Dreher v. Neuhaus

Some time ago, Rod Dreher wrote a lament for the Wall Street Journal called “The Pope Has Let Us Down

Fr. Richard John Neuhaus replied to this in First Things:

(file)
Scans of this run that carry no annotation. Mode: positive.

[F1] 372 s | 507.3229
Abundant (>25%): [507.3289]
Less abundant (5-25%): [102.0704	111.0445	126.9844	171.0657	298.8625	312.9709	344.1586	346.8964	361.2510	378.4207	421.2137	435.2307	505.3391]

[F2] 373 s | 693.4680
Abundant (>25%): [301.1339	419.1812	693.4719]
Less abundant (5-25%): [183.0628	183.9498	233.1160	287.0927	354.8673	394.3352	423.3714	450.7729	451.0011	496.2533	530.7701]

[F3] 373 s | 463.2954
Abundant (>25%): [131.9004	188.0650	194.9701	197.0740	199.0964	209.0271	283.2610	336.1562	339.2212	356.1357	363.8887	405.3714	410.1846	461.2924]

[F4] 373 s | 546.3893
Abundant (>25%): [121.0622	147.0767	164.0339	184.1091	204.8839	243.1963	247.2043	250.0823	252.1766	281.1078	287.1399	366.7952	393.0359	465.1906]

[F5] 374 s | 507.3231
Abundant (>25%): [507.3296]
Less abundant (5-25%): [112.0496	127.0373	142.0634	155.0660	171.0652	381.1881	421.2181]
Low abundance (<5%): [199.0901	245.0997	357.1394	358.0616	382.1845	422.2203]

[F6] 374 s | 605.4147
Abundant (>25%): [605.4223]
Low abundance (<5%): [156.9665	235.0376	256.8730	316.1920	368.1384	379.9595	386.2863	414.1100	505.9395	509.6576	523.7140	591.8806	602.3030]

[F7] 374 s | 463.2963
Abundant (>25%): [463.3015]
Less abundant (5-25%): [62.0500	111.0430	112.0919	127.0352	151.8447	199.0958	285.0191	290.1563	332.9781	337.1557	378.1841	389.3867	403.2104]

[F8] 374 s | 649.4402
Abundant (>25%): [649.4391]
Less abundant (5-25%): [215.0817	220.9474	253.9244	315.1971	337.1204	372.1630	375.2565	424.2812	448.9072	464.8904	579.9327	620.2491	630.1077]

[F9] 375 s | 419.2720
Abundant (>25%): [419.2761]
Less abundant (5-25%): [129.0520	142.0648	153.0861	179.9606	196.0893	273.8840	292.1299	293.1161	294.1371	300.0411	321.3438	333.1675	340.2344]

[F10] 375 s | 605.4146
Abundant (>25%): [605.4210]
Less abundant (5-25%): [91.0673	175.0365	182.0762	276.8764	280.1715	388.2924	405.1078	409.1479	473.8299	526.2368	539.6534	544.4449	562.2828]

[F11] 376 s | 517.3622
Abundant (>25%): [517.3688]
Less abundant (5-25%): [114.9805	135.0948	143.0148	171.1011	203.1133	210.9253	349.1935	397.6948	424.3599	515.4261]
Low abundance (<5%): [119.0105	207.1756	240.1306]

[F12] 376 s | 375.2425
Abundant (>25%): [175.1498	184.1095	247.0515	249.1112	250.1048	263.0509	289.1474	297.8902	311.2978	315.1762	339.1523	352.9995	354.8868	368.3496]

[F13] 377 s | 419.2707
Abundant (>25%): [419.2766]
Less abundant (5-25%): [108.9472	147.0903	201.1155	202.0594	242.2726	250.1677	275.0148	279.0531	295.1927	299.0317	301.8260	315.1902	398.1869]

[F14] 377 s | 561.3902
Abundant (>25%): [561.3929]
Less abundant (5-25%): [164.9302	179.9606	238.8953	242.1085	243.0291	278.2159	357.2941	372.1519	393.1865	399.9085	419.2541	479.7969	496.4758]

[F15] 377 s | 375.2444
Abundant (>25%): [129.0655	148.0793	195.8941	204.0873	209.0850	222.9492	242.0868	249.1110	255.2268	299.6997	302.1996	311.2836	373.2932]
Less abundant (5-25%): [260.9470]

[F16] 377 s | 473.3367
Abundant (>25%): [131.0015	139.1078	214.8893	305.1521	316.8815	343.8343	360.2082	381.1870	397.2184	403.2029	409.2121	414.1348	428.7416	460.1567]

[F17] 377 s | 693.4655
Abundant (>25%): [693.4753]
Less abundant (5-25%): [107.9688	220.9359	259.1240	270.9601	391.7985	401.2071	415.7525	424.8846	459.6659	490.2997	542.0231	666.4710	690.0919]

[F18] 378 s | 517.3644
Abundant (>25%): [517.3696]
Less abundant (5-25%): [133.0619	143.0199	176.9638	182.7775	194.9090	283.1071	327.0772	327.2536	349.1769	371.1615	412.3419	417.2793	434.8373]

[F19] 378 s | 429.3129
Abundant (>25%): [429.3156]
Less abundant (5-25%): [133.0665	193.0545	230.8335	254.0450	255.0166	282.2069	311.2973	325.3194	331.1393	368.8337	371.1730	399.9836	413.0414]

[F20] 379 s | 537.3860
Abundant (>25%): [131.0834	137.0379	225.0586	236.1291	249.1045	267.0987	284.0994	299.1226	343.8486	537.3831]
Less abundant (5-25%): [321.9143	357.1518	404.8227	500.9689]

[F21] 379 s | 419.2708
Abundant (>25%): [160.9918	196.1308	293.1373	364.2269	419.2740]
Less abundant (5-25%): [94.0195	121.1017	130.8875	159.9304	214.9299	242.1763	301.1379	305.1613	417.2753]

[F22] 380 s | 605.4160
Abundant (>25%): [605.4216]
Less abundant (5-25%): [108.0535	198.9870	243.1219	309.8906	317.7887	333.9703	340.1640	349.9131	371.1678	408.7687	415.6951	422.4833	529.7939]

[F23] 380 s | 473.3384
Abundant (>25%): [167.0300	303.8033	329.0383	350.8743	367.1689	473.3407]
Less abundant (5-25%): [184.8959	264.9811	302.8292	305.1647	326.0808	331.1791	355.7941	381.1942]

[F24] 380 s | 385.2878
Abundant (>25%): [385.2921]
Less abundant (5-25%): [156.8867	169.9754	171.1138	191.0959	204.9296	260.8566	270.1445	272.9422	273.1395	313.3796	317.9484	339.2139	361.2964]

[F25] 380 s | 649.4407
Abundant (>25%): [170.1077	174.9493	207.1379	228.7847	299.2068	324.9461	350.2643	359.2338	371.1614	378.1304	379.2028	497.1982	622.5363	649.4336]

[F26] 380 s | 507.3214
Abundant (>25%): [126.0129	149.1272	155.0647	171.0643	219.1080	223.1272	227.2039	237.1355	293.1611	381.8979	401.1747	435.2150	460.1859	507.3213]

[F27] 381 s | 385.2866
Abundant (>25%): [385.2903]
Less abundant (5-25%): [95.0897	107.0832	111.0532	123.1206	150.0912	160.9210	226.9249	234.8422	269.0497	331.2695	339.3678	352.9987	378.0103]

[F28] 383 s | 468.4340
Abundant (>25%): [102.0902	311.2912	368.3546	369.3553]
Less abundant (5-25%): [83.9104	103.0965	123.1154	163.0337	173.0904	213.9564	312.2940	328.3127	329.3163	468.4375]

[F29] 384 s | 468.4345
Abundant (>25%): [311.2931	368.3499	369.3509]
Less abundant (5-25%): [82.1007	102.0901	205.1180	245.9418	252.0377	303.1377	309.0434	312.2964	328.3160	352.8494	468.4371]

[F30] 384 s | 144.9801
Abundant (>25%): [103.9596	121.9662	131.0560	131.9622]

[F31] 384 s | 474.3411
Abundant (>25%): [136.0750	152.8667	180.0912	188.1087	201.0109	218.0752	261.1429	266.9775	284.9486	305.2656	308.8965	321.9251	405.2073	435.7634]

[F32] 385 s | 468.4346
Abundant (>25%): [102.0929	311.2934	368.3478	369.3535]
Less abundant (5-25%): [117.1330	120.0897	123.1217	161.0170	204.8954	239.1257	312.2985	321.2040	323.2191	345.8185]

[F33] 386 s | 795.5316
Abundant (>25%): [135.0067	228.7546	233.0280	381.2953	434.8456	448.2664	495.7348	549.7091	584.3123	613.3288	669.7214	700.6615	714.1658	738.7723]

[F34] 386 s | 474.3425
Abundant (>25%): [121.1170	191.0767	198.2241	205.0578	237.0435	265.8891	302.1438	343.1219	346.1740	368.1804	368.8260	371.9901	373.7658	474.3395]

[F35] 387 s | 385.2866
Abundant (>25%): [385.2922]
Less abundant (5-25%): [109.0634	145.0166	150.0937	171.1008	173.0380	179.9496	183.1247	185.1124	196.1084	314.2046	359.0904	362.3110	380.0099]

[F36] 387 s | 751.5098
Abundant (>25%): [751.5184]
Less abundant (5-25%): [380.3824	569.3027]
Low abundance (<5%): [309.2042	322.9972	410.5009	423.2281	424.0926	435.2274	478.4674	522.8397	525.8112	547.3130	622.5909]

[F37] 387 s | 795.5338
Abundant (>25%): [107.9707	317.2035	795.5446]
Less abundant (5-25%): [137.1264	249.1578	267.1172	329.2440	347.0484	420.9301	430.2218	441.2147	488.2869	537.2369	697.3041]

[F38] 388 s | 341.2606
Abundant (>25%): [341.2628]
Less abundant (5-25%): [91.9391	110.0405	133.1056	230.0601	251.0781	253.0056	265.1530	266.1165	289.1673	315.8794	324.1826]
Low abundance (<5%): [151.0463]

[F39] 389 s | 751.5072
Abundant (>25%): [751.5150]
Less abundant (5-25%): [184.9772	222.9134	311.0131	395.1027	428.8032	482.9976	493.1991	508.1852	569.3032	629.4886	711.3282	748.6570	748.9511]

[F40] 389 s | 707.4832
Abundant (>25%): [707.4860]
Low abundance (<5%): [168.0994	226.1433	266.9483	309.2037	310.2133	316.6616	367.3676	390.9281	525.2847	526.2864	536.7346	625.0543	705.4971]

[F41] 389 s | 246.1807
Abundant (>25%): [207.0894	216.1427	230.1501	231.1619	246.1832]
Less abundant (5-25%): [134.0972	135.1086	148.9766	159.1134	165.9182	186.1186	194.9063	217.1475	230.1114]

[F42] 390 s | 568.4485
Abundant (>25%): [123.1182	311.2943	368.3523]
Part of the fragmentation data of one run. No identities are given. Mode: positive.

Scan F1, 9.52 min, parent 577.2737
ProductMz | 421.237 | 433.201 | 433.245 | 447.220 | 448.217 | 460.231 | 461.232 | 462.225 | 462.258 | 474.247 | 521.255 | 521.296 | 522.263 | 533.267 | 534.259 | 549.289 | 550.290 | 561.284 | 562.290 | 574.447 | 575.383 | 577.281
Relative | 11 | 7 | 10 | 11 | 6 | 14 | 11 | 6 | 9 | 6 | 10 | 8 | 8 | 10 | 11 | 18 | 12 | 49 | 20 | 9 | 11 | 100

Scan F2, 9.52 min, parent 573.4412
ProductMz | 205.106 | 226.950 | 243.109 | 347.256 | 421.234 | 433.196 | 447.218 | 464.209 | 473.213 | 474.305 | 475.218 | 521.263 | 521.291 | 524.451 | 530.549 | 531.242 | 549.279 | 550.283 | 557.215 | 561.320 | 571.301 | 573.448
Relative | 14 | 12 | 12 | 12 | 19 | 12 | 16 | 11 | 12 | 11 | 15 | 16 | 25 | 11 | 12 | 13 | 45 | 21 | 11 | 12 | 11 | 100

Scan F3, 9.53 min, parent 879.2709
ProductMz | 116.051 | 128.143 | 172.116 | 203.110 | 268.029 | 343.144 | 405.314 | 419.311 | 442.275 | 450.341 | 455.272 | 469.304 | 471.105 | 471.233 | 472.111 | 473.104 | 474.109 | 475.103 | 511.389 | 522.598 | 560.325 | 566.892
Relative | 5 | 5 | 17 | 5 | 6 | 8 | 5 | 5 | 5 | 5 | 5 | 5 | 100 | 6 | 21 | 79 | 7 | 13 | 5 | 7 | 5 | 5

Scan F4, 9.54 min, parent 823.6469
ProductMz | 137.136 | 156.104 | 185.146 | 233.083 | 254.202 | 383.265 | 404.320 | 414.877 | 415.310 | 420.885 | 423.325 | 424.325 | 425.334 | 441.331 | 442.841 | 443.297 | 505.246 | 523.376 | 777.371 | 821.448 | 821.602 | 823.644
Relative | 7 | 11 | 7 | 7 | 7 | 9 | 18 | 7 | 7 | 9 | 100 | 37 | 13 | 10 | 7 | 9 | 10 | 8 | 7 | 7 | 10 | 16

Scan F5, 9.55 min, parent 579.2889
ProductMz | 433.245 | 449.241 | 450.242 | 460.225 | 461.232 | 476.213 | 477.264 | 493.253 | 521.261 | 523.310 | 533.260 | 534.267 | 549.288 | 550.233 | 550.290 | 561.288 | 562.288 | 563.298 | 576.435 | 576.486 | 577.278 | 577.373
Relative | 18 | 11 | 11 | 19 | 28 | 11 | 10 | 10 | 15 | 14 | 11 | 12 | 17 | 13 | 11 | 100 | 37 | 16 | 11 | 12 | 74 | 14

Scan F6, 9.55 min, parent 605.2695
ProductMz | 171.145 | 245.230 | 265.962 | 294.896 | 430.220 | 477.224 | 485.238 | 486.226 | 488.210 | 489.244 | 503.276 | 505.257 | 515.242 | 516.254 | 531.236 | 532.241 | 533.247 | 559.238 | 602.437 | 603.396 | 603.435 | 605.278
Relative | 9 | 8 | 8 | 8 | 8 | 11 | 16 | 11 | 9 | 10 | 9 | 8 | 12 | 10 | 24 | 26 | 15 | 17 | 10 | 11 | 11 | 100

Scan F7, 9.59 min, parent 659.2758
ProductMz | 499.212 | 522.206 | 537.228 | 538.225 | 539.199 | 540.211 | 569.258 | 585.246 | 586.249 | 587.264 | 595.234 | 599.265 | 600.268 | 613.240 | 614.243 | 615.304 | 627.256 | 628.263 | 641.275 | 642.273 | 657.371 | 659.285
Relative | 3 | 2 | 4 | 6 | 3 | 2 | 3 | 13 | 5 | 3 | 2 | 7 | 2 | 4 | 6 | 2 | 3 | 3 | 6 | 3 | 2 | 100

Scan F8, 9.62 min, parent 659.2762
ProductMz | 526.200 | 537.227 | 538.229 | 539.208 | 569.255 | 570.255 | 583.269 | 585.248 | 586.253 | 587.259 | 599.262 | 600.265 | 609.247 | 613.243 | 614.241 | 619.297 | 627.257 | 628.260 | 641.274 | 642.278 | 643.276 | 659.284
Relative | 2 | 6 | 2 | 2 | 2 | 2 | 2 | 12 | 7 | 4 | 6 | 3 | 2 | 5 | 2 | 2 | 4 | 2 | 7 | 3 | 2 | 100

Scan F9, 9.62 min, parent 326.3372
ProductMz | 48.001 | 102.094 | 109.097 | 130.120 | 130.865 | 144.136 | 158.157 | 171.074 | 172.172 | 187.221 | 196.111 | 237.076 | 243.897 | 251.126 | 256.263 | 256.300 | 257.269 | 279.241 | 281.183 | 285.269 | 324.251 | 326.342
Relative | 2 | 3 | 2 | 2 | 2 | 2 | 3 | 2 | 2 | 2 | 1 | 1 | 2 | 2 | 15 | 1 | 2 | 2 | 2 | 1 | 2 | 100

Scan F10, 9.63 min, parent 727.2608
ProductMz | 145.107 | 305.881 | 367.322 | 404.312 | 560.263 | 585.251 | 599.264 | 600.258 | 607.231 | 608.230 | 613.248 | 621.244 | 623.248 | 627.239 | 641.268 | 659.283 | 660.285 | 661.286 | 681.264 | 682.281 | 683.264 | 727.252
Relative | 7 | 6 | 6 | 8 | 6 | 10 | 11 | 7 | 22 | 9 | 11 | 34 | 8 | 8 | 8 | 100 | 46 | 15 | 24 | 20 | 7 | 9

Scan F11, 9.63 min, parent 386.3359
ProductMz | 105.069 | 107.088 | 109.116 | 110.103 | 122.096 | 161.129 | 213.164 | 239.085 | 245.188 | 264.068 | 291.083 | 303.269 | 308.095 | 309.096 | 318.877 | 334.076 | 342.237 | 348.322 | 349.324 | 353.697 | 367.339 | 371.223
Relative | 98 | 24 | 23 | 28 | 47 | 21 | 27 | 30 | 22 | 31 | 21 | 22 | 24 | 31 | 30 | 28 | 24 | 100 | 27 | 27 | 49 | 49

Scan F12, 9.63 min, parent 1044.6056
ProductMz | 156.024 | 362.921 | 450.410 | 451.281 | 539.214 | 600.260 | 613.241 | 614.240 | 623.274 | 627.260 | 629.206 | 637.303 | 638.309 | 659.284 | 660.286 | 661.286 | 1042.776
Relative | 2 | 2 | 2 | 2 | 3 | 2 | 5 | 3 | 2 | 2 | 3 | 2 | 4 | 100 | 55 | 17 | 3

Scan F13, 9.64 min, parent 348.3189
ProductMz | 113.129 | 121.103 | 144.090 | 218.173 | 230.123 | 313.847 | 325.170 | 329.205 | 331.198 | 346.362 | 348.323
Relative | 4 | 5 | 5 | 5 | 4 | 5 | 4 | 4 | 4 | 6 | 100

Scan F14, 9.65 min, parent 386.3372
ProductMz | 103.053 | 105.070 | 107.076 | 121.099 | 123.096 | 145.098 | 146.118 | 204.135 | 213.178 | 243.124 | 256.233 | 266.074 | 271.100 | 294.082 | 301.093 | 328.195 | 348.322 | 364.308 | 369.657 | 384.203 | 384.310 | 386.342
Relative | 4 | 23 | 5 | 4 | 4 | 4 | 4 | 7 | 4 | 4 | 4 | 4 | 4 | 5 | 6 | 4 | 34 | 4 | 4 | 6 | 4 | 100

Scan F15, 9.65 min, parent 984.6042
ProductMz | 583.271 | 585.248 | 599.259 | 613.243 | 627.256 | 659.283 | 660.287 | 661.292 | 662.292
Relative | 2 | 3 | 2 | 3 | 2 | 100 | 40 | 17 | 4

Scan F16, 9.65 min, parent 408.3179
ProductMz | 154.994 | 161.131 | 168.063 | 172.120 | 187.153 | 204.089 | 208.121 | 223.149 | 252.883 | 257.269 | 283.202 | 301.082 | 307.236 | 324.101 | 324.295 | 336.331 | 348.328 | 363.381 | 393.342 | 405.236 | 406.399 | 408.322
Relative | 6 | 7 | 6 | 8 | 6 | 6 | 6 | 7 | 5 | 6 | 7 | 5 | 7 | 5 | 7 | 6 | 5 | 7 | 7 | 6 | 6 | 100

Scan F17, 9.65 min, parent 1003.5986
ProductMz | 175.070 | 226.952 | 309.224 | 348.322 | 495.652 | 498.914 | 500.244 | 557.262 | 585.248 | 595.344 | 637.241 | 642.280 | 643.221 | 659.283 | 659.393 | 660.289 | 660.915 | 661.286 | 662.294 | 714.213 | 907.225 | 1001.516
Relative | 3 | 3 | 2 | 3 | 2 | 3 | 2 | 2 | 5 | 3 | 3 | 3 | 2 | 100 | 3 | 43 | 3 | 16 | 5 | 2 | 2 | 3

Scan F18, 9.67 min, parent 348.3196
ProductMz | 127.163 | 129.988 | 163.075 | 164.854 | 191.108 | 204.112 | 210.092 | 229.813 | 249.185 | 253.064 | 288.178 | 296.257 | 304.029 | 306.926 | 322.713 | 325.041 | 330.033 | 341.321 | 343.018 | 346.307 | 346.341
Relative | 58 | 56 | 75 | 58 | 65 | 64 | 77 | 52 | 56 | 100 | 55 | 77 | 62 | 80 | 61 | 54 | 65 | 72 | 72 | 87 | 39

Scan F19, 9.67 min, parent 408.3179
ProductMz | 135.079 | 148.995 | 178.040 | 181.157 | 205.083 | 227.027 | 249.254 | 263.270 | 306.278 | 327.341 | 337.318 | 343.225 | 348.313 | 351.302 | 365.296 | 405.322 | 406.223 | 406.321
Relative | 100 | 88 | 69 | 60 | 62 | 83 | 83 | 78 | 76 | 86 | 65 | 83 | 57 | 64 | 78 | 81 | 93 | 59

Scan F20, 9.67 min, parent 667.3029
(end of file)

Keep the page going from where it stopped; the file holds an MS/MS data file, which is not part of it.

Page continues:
It is the exaggeration that offends, and the self-pity that galls. Rod Dreher of National Review has played a prominent role in publicizing Catholic scandals, and has made valuable contributions along the way. He writes about the difficulty in getting his family “through the present storm with its faith in Catholicism intact.” For instance: “You try—humiliatingly—to figure out how to tell your little boy that it can be dangerous to his body and soul to trust priests, the foremost icons of Christ in the daily lives of Catholics.” He should stop figuring. He should not tell that to his little boy. Sexual abuse, in the vast majority of cases, is perpetrated by relatives and by friends and members of the immediate family. Should a father tell his little boy not to trust his uncles or, for that matter, his teachers? A sensible parent who has any reason to believe that his child may be endangered by a particular adult has ways to make sure that the child is never alone with that adult. It is a cruel thing needlessly to instill in a child distrust toward those whom they admire. It is a scurrilous thing to suggest, as Mr. Dreher does, that priests in general, as distinct from the one or two percent who stand convicted or in any way accused, are to be suspected of abusing children. In the same article, Dreher blames John Paul II, who “retains in office a host of American bishops defiled by their indifference to the victims of depraved priests under their authority.” He is wrong again. Many bishops did not do all they should have done or did what was then, but is not now, thought to be the right thing to do. But “a host” of bishops “indifferent” to the sexual abuse of children? That is not true. The Pope could, says Dreher, remove such bishops “with a stroke of his pen.” That, too, is not true. Then the “host” of wicked bishops becomes a “legion.” The scandals, we are given to understand, have been very difficult for Rod Dreher. “Unless [the Pope] takes dramatic action to restore the Church to holiness—starting with deposing this legion of bad bishops—his criticism of modern society will ring hollow in the heart of this faithful American Catholic. And that is painful beyond words to say.” Does Mr. Dreher really mean to say that the heroic life and witness of John Paul has been for naught? What the Pope says, for instance, about the culture of life vs. the culture of death rings hollow to Rod Dreher, faithful Catholic. Or, as he puts it, faithful American Catholic. So very American. Of John Paul he writes, “I find it impossible any longer to give him the benefit of every doubt, as is the custom of many papal loyalists.” If there really is doubt, one might think that faithful Catholics would give the Pope the benefit of it. Dreher, on the other hand, appears to have no doubt about the charges he levels against the Pope and a host of bishops, nor about the distrust deserved by priests in general. We know that Mr. Dreher has had a difficult year. A lot of people are hurting, some even more than Mr. Dreher. It should not be denied that Rod Dreher is on many matters a talented and very professional journalist. Loyal friends—Dreher loyalists, so to speak—should give him the benefit of the hope that he will in the future write more honestly, informedly, and responsibly about the Church that he undoubtedly loves.